During this time, I invite you all to do a quick check in with yourself, how are you really feeling about the holidays? Do you feel ready to handle difficult conversations? Are you taking care of yourself during this busy time of the year? There are steps you can take to feel confident in setting boundaries to protect your mental health, when making the choice to attend that dinner party with friends you may have had a falling out with or the relative that does not approve of your lifestyle.
Many find that setting boundaries is difficult and awkward, but it doesn’t need to be when you take the time to think about why you are setting this boundary. The intention behind any boundary that you create is to protect your mental health, minimize discomfort, and make the event more enjoyable for yourself and those around you. Take the time to think about why you set a boundary, why is it so important for you to let someone know you don’t want to discuss a topic or won’t be attending their event.
When is the best time to let someone know about your boundary? When you feel ready to do so! And when it won’t be detrimental to someone else. Meaning, if you are invited to a party that you absolutely do not want to attend you let the host know well in advance. If you are unable to cancel your attendance to a gathering be prepared to set your boundary the day of. You may feel some anxiety creep up when you share that you don’t want to discuss a topic, so remember your why and how important it is for you to set this boundary.
The how is often the most difficult part. When letting someone know in advance you won’t be attending their party this can look like giving them a call and saying, “thank you so much for the invitation to your party but unfortunately this year I will not be able to attend, but maybe you and I can just spend some time together soon.” This lets the host know not to expect you, that you appreciate the invitation, that you enjoy their company, but maybe a party is too overwhelming for you right now. If you are setting your boundary the day of it is important that you have someone in your corner to support you, when you maybe say, “sorry that’s not something I feel comfortable discussing…” If the conversation or people you are around begin to cause discomfort you can say something like, “excuse me I just need to step out for a little bit.” This gives you the time and space to take a few deep breaths and rejoin the party when you feel ready. Having someone to support you will provide reassurance of how important it is for you to set this boundary. This also eliminates the feeling of isolation that setting boundaries causes for some and creates a positive experience in your new practice of that setting healthy boundaries.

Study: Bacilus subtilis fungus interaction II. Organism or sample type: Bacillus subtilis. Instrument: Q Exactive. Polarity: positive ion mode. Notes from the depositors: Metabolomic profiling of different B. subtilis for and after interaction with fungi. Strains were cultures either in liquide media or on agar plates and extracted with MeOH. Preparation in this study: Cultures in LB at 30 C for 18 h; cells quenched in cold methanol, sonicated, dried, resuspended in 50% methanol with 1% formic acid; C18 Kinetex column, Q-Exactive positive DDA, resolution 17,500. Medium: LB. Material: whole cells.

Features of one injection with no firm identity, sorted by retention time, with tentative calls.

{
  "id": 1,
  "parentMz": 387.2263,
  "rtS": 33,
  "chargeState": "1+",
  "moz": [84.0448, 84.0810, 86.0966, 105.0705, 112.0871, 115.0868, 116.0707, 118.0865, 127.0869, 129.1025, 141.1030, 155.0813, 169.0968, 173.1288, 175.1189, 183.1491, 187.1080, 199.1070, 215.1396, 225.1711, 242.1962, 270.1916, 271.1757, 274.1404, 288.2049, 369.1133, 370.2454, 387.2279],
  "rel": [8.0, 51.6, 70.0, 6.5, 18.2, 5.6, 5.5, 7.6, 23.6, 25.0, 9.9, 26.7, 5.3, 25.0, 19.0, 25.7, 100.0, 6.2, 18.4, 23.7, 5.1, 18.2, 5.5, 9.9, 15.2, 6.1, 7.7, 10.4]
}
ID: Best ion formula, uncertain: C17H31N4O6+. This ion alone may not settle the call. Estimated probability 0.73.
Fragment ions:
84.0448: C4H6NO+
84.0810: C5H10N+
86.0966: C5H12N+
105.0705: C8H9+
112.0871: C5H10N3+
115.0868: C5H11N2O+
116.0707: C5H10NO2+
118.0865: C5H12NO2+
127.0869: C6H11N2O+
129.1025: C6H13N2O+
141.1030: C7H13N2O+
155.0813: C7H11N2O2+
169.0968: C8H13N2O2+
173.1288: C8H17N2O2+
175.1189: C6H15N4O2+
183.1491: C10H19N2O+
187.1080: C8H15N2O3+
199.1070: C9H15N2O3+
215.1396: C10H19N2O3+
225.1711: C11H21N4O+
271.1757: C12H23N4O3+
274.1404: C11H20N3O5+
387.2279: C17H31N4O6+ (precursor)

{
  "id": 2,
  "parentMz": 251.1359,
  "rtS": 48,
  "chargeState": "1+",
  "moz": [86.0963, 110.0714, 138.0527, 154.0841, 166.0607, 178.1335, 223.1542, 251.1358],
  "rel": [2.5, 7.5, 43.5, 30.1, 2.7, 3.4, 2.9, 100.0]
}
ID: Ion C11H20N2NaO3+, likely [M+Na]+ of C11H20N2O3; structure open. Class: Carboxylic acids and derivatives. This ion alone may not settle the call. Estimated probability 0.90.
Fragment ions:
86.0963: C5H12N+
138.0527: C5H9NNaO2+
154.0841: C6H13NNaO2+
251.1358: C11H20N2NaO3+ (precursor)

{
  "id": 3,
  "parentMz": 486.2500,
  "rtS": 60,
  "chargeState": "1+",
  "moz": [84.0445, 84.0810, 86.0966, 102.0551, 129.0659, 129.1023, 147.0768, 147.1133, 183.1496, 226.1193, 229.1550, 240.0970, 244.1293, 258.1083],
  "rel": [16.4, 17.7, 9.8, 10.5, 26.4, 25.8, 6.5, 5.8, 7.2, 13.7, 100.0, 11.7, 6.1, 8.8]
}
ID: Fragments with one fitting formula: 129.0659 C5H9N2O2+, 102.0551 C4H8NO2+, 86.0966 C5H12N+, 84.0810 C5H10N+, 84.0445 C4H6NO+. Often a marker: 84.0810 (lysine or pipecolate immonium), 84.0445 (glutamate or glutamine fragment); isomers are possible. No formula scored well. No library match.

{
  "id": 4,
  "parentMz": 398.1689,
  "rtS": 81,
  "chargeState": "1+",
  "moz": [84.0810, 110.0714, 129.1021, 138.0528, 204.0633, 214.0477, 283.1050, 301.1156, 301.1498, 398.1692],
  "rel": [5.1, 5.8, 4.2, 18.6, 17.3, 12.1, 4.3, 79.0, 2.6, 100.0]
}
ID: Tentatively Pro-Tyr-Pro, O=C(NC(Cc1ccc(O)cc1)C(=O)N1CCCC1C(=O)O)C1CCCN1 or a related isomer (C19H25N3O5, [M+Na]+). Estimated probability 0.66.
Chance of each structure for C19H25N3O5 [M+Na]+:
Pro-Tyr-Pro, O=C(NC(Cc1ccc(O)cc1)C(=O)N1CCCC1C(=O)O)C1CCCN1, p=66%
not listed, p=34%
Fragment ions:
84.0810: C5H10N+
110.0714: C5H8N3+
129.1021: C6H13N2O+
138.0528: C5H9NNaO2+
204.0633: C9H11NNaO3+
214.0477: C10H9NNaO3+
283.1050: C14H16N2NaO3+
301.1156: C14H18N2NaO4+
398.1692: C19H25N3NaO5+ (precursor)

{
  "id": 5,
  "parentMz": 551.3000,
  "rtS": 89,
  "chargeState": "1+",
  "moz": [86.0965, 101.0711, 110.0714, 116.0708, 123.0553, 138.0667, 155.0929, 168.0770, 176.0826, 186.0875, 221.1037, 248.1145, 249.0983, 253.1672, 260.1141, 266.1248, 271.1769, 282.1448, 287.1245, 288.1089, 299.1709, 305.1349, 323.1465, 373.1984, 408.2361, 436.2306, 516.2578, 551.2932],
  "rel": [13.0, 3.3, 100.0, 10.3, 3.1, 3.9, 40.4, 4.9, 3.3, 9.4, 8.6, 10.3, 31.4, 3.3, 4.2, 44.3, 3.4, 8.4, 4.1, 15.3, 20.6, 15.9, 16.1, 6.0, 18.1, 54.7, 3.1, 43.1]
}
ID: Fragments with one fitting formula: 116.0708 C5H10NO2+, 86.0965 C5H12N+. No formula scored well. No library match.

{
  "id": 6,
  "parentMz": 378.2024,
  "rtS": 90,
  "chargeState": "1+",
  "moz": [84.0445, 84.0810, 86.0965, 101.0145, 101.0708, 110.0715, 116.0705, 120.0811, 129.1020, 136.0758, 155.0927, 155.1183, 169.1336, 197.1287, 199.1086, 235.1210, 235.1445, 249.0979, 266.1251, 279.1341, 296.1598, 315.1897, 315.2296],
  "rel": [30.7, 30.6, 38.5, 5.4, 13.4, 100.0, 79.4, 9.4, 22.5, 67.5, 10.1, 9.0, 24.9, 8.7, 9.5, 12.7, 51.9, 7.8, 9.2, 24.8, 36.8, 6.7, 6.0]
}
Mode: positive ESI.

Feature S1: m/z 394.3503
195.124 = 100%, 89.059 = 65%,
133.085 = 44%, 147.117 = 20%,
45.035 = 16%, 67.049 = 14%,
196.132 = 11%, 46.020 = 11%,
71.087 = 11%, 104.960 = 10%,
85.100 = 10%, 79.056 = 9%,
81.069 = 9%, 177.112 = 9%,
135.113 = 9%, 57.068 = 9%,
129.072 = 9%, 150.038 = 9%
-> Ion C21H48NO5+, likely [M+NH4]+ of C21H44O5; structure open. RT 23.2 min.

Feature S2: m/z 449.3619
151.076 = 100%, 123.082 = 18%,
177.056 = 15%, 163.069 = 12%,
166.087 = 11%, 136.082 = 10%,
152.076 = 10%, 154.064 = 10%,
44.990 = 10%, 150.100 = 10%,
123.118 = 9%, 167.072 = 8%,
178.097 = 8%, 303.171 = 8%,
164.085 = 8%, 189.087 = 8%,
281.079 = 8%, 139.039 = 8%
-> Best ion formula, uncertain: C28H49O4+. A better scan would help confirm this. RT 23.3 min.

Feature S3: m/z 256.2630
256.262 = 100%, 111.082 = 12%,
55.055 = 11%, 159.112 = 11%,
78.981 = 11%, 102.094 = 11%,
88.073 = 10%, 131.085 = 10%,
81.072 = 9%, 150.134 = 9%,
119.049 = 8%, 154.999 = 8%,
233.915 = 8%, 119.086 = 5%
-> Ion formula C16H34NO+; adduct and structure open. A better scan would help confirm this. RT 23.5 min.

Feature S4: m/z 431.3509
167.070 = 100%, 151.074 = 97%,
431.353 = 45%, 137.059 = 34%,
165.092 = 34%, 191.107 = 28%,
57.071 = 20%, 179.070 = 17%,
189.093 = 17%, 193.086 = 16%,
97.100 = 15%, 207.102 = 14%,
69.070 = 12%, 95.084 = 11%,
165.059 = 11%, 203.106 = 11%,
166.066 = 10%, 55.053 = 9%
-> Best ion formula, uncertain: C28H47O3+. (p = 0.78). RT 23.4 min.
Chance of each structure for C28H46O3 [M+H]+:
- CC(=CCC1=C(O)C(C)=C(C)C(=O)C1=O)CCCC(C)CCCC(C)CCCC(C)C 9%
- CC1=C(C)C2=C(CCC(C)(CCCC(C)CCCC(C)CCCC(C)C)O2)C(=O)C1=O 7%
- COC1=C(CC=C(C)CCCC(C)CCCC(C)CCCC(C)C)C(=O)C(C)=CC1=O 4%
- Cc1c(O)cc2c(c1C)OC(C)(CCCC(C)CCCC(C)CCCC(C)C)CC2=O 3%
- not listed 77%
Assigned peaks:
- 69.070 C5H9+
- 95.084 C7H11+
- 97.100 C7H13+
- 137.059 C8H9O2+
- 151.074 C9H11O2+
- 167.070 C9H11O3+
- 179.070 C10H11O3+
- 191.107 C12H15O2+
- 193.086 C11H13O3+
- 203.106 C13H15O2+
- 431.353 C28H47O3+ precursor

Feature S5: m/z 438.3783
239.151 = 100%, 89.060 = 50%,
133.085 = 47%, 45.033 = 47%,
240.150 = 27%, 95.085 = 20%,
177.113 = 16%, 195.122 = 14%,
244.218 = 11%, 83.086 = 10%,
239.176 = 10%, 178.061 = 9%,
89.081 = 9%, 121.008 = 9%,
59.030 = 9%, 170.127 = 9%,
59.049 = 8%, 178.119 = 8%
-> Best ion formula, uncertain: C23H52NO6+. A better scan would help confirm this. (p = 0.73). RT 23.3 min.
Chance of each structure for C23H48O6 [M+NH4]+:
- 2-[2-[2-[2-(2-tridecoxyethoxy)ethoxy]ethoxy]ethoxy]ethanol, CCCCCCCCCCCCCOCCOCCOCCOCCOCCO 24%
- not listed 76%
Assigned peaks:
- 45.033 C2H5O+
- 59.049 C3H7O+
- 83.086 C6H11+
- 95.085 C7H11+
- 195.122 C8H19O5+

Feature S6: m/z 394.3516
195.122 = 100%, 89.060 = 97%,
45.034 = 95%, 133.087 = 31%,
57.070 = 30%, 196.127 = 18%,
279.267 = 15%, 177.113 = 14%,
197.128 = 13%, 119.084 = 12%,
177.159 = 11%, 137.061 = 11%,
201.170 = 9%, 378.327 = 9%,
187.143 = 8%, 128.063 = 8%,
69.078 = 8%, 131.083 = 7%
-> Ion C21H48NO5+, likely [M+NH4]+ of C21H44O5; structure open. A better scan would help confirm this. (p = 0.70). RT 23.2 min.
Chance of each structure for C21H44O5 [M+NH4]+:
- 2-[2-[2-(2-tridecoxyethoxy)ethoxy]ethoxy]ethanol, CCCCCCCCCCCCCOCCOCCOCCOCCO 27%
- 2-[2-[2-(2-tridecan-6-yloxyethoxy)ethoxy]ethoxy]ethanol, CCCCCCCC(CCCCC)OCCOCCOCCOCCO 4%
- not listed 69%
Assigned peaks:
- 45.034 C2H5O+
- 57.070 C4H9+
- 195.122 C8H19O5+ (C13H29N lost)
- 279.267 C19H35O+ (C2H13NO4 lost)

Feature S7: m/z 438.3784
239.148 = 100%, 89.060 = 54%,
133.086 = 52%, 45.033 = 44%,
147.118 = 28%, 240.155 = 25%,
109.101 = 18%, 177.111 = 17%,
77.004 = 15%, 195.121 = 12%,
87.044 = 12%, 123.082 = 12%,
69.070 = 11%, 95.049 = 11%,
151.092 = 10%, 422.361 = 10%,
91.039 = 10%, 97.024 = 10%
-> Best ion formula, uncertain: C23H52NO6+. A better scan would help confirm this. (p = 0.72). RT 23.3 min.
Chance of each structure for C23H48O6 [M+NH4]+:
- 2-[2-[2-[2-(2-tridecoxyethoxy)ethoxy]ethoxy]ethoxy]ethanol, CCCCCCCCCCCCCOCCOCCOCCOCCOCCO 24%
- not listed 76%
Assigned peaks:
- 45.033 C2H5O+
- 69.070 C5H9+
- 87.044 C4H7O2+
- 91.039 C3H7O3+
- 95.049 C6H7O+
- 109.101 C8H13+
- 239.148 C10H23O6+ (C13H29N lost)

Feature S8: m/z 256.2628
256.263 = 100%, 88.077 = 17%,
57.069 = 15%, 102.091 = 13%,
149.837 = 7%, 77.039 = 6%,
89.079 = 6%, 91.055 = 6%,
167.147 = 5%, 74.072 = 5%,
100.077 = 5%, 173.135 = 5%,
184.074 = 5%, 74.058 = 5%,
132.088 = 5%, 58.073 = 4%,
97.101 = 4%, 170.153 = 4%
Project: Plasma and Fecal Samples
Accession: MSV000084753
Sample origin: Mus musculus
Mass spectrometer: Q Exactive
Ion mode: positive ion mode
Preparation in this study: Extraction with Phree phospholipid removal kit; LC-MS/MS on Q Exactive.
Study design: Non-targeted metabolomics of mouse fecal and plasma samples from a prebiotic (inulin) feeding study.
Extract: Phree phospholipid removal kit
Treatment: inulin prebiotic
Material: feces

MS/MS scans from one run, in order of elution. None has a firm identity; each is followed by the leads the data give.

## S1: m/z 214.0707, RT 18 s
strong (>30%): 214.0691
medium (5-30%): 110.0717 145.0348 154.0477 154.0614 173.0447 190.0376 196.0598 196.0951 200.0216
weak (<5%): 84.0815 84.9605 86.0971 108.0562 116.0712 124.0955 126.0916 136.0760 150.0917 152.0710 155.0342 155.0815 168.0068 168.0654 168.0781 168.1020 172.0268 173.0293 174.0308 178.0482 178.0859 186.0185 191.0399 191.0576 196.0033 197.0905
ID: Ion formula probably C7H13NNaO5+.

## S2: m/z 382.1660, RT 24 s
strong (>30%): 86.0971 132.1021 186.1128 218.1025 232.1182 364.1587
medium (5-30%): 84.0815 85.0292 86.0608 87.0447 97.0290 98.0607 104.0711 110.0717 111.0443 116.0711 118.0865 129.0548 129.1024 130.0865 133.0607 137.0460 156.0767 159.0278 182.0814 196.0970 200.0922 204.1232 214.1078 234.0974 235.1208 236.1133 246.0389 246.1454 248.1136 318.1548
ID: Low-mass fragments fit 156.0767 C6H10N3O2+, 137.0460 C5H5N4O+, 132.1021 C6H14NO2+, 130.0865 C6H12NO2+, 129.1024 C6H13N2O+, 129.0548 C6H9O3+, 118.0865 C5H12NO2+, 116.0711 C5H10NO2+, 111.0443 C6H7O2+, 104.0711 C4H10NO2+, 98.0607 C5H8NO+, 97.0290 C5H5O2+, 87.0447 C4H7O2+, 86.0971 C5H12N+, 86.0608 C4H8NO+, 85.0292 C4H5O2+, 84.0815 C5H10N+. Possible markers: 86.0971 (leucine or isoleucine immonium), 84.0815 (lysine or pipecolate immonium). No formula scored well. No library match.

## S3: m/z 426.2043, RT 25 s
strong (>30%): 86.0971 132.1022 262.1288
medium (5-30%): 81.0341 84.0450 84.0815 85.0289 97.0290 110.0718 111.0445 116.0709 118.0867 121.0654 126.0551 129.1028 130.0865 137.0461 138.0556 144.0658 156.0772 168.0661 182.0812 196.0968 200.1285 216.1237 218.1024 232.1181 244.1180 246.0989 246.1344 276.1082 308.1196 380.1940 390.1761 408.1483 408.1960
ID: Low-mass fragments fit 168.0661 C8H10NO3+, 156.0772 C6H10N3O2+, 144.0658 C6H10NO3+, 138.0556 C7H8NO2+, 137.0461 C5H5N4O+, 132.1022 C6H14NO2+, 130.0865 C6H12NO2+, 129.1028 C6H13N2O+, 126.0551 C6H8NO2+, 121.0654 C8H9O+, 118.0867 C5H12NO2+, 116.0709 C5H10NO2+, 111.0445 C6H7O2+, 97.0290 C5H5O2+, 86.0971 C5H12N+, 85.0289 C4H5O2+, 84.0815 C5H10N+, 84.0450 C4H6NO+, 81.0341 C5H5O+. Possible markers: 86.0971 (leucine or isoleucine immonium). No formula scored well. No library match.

Take the time now to really take care of yourself as the holidays can be very draining mentally, physically, and financially. Boundaries are important to set with others but even more important to set with yourself. During this time stretching yourself to thin and trying to go to all the parties or dinners you are invited to may seem manageable right now. However, if you find that the only way it’s manageable is if you leave work a little earlier one day and make up for it by working later the next day, stay up a little later prepping the night before and maybe skip lunch the next day to make sure you can go buy the gifts you need, you will end up burning out. Plan out your time and really ask yourself what you can handle and how many events it is reasonable to attend or host without straining your mental, physical, and financial health. It is difficult to set boundaries, but you have to start by setting them with yourself and putting your mental health first.